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Michelin Premier A/S Tire Review

Premier A/S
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The Michelin Premier A/S tire was released in 2014, and was developed for drivers of coupes, sedans, and minivans who are looking for a tire that retains traction in wet conditions and is resistant to wear. Michelin claims that even when worn, the Premier A/S will still stop shorter on wet roads than its leading competitors’ brand-new tires. Does it hold up?

About the Michelin Premier A/S

Rather than being a revamped version of its predecessor, the Primacy MXV4, this new tire is a complete overhaul using new technology. It is intended to combine stopping power, driving control, and fuel efficiency. The tread is enhanced with a compound of silica and sunflower oil, to increase traction in both cold and wet temperatures. Extreme amounts of silica in this compound (the tire contains as much silica as its polymer can handle) provide wet grip for everyday handling, and the sunflower oil keeps the compound flexible in low temperatures.

EverGrip Technology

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Of course, many tires contain these ingredients. But the overhaul comes in the form of the tire’s EverGrip technology. It features Expanding Rain Grooves around its circumference, which widen as the tire wears, and Emerging Grooves across the shoulders, which open up as the tire wears. The result is a tire that changes as it wears and gives water somewhere to go, rather than being restricted in a shallower tread. Most tires’ void area, which helps to eliminate water, mud, and snow, shrinks to 15% over time, but the Premier A/S remains at 30%, even when worn.

The tire’s internal structure features twin steel belts reinforced with spiral-wrapped polyamide cord on top of a polyester casing, blending durability with ride comfort.

Tire Rack Test

The folks at TireRack.com tested the Michelin Premier A/S tire in June 2014. They used a BMW F30 328i sedan, and tested the Premier A/S against three competitors – Bridgestone Turanza Serenity Plus, Continental PureContact with EcoPlus technology, and Pirelli Cinturato P7 All Season Plus. They drove the tires on a loop of expressway, state highway, and county roads, and then on a performance track.

What did they find?

On the Road Ride, the Michelin Premier A/S offered a smooth ride, was relatively quiet, and had great handling. The others all handled well, too, and were smooth-riding, though the Bridgestone produced a bit more noise.

On the track, the Michelin Premier A/S offered a high level of traction and stability, and the Continental performed similarly. The Bridgestone and Pirelli were stable, but provided slightly less traction.

The team also used a winter testing facility in Northern Sweden to test the tires in winter conditions. The Michelin Premier A/S offered good snow and ice traction and handling, though the Pirelli did a bit better. The Continental lacked cornering traction and handling balance, and the Bridgestone lacked snow traction, especially when braking.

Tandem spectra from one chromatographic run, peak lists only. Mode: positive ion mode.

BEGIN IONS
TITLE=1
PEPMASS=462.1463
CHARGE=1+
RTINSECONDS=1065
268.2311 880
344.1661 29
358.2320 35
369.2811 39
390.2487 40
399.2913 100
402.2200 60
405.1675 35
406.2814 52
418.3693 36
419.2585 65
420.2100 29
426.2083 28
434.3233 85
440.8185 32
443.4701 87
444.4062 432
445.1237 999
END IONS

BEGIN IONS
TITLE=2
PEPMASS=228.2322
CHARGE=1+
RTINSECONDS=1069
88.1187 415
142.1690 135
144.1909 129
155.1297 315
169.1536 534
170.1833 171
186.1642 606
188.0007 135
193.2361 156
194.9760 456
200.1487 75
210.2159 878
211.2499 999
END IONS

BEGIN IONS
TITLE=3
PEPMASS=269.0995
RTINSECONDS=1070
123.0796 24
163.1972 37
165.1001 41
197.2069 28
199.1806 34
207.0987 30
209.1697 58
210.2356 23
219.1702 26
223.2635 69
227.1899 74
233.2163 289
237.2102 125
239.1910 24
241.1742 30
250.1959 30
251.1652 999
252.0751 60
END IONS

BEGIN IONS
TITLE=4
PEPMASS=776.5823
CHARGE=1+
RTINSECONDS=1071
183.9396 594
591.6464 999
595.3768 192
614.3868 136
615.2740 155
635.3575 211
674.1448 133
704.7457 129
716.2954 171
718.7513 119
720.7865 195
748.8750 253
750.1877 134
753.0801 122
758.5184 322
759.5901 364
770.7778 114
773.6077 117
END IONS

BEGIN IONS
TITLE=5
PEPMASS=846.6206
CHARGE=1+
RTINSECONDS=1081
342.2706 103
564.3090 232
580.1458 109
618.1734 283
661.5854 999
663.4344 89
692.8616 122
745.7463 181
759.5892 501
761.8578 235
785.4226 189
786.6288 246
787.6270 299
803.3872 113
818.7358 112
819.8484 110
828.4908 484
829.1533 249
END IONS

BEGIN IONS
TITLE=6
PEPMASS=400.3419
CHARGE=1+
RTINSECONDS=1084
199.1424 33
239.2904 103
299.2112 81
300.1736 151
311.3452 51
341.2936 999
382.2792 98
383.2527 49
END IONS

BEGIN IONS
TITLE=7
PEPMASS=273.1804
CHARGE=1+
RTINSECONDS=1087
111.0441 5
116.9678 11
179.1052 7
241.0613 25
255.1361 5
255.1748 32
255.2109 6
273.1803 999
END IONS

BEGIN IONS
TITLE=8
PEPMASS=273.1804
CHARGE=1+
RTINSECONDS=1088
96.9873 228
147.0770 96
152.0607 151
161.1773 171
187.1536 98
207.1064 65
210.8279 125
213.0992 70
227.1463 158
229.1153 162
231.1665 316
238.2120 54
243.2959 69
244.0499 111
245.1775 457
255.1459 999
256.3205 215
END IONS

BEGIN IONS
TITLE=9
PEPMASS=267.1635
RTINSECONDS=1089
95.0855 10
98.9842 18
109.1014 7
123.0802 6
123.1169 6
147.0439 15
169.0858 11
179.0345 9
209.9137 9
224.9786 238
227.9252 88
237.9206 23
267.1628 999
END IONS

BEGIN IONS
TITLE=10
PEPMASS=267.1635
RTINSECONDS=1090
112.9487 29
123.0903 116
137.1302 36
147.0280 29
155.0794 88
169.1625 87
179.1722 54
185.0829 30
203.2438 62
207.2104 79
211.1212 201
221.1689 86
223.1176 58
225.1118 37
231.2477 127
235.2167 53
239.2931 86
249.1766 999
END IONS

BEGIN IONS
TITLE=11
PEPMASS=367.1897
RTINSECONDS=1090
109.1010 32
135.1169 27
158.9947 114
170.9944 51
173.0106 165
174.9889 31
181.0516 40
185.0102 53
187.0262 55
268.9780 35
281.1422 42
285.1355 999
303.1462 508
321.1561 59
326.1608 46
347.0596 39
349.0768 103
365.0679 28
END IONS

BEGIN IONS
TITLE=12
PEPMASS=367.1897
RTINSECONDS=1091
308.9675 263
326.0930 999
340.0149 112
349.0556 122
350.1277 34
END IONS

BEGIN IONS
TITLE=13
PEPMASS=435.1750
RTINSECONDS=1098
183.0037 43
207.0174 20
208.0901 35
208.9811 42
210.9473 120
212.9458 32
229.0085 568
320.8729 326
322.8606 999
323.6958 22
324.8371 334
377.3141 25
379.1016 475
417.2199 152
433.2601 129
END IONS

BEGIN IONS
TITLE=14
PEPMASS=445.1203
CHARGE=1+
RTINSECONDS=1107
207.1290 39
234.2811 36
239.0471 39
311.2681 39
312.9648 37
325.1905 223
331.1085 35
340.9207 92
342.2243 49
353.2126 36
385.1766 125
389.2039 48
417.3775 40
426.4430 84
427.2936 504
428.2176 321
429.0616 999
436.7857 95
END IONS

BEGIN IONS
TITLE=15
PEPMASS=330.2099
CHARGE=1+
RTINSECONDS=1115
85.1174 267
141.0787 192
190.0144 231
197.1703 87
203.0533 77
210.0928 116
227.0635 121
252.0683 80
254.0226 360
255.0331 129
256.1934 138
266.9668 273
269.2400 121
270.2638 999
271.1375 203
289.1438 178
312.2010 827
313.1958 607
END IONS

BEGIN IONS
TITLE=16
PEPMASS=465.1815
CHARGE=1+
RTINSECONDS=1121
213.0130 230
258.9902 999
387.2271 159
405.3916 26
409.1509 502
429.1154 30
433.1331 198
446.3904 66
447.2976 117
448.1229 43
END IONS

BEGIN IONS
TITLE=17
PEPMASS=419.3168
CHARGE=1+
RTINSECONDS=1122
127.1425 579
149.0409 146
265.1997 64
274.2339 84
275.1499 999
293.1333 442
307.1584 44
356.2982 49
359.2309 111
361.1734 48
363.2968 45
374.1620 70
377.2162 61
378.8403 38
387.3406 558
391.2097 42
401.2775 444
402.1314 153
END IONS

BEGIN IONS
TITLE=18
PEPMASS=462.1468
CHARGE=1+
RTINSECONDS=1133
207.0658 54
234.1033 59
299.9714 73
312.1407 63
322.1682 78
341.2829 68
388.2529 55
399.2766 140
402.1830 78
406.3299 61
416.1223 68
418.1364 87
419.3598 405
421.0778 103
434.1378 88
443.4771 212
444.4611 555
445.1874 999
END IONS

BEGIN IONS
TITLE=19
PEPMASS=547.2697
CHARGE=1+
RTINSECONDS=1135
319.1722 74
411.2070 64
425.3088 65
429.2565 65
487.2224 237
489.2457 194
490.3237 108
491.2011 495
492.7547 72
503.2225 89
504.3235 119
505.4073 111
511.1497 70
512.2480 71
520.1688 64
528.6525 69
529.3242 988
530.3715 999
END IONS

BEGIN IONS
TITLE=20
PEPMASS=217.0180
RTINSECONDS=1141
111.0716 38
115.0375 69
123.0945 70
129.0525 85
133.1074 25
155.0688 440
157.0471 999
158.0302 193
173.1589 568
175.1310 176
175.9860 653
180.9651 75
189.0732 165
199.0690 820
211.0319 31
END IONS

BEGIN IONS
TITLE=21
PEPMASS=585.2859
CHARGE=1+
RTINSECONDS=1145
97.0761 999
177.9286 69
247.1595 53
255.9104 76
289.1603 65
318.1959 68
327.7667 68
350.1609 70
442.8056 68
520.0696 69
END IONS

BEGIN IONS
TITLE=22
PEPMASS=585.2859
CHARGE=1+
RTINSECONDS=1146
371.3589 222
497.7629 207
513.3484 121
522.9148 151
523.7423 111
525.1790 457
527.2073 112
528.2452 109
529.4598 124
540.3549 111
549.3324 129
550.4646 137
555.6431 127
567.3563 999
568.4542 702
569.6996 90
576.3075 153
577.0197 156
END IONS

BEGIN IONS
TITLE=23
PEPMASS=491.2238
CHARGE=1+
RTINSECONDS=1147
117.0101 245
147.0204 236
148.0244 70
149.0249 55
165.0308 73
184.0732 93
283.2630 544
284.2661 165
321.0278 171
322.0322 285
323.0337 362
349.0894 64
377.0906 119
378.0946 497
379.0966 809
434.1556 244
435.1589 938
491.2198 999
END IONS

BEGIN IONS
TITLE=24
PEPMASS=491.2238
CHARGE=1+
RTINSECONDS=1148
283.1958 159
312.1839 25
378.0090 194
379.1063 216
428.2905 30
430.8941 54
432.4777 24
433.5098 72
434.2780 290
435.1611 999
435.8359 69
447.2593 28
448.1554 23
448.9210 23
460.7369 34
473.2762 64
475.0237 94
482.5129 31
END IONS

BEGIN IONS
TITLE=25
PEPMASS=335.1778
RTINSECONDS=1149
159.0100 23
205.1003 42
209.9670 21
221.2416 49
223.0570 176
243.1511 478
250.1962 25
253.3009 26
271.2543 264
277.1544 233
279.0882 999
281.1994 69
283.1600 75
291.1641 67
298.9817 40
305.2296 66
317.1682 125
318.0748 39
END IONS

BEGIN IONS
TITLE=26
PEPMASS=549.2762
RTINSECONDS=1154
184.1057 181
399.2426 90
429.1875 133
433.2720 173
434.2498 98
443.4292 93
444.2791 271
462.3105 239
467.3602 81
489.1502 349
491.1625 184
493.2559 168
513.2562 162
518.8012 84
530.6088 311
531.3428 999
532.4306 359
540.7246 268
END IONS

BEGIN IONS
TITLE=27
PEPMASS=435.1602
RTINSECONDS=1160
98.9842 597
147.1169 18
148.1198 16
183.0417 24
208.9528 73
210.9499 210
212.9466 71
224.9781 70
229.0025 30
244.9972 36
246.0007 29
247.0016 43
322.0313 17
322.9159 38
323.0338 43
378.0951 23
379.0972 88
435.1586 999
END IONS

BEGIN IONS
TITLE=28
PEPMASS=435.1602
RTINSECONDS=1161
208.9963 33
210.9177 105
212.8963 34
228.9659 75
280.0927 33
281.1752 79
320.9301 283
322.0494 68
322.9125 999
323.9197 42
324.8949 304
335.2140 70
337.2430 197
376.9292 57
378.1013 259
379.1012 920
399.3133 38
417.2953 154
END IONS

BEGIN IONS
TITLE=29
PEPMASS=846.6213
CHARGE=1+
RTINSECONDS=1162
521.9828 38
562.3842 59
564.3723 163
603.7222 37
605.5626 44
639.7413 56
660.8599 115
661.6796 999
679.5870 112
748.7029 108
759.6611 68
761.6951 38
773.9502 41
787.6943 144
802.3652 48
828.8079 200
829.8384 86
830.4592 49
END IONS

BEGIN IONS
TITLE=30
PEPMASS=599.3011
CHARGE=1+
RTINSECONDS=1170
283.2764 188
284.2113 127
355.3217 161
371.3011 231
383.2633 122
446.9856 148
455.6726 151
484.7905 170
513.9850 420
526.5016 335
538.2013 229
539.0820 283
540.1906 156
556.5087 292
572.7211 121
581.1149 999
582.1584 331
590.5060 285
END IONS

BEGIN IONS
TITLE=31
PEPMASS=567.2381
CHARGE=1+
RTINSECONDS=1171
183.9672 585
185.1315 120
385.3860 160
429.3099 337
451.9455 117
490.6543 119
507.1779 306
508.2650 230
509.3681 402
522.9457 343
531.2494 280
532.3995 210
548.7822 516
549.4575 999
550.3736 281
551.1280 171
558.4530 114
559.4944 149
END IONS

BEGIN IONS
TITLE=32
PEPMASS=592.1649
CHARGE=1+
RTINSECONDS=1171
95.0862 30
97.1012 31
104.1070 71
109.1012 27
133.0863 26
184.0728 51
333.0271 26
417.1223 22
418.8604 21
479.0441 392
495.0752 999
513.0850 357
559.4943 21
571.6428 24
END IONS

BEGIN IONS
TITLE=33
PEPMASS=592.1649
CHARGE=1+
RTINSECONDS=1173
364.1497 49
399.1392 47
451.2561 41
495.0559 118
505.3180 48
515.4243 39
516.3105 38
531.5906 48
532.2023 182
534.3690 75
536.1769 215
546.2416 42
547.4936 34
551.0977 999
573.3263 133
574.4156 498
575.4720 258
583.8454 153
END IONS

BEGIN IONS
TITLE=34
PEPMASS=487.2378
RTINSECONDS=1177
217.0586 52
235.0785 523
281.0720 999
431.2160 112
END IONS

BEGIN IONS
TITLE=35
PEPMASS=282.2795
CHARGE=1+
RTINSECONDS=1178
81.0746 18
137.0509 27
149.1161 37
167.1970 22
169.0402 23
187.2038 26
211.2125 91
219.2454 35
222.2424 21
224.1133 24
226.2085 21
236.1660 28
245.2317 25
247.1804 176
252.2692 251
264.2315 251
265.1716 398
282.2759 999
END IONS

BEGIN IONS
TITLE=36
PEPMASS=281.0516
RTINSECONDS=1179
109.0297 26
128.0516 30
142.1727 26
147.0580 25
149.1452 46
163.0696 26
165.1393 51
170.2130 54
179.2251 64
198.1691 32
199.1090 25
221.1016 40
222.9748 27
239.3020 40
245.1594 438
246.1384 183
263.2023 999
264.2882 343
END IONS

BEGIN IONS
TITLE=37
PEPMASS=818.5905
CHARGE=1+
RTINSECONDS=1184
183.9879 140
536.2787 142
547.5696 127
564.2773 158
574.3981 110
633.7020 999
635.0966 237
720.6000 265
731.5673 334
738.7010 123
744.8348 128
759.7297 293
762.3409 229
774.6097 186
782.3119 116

The team was not able to simulate worn tire performance, but they stated that “Michelin has put some new technology into the Premier A/S that should help it maintain its strong wet weather performance over time.

Overall, the team at Tire Rack found the Michelin Premier A/S to handle well, even in winter conditions, and offer great traction and a smooth ride.

Testing on Michelin’s Track

In February 2014, prior to the tire’s April release, the folks at AutoGuide.com were invited by Michelin to test the new Premier A/S at their Laurens Proving Grounds in South Carolina. The Premier A/S was tested against the Bridgestone Turanza Serenity Plus and the Goodyear Assurance tires, on the Cadillac CTS. This time, the Premier A/S tires were scrubbed down to 50% tread and pitted against brand-new Bridgestone and Goodyear tires. The test consisted of two parts: a wet autocross course and a wet panic braking test.

On the autocross course, the Premier A/S outperformed both new tires. It had the best steering response and grip.

For the wet panic braking test, each car drove through standing water at 53 mph, then slammed on the brakes and came to a complete stop. The stopping distance was then measured. The Premier A/S took 98.2 feet to stop, compared with 105.2 with the Goodyears and 109.1 with the Bridgestones.

The team at Auto Guide ultimately ruled that the Michelin Premier A/S “cannot be beat,” remarking that “As proven by the test results, Michelin may be on to something with this tread changing tire technology.”

The quality is worth the higher price
With the Premier A/S, Michelin seeks to become the leader in Grand Touring All-Season tires. With their EverGrip technology, they may have accomplished that. When these tires were released several years ago, they certainly set a standard. They were released with a 60,000-mile warranty. They initially started at around $150, and can now be found at prices ranging from $110-250.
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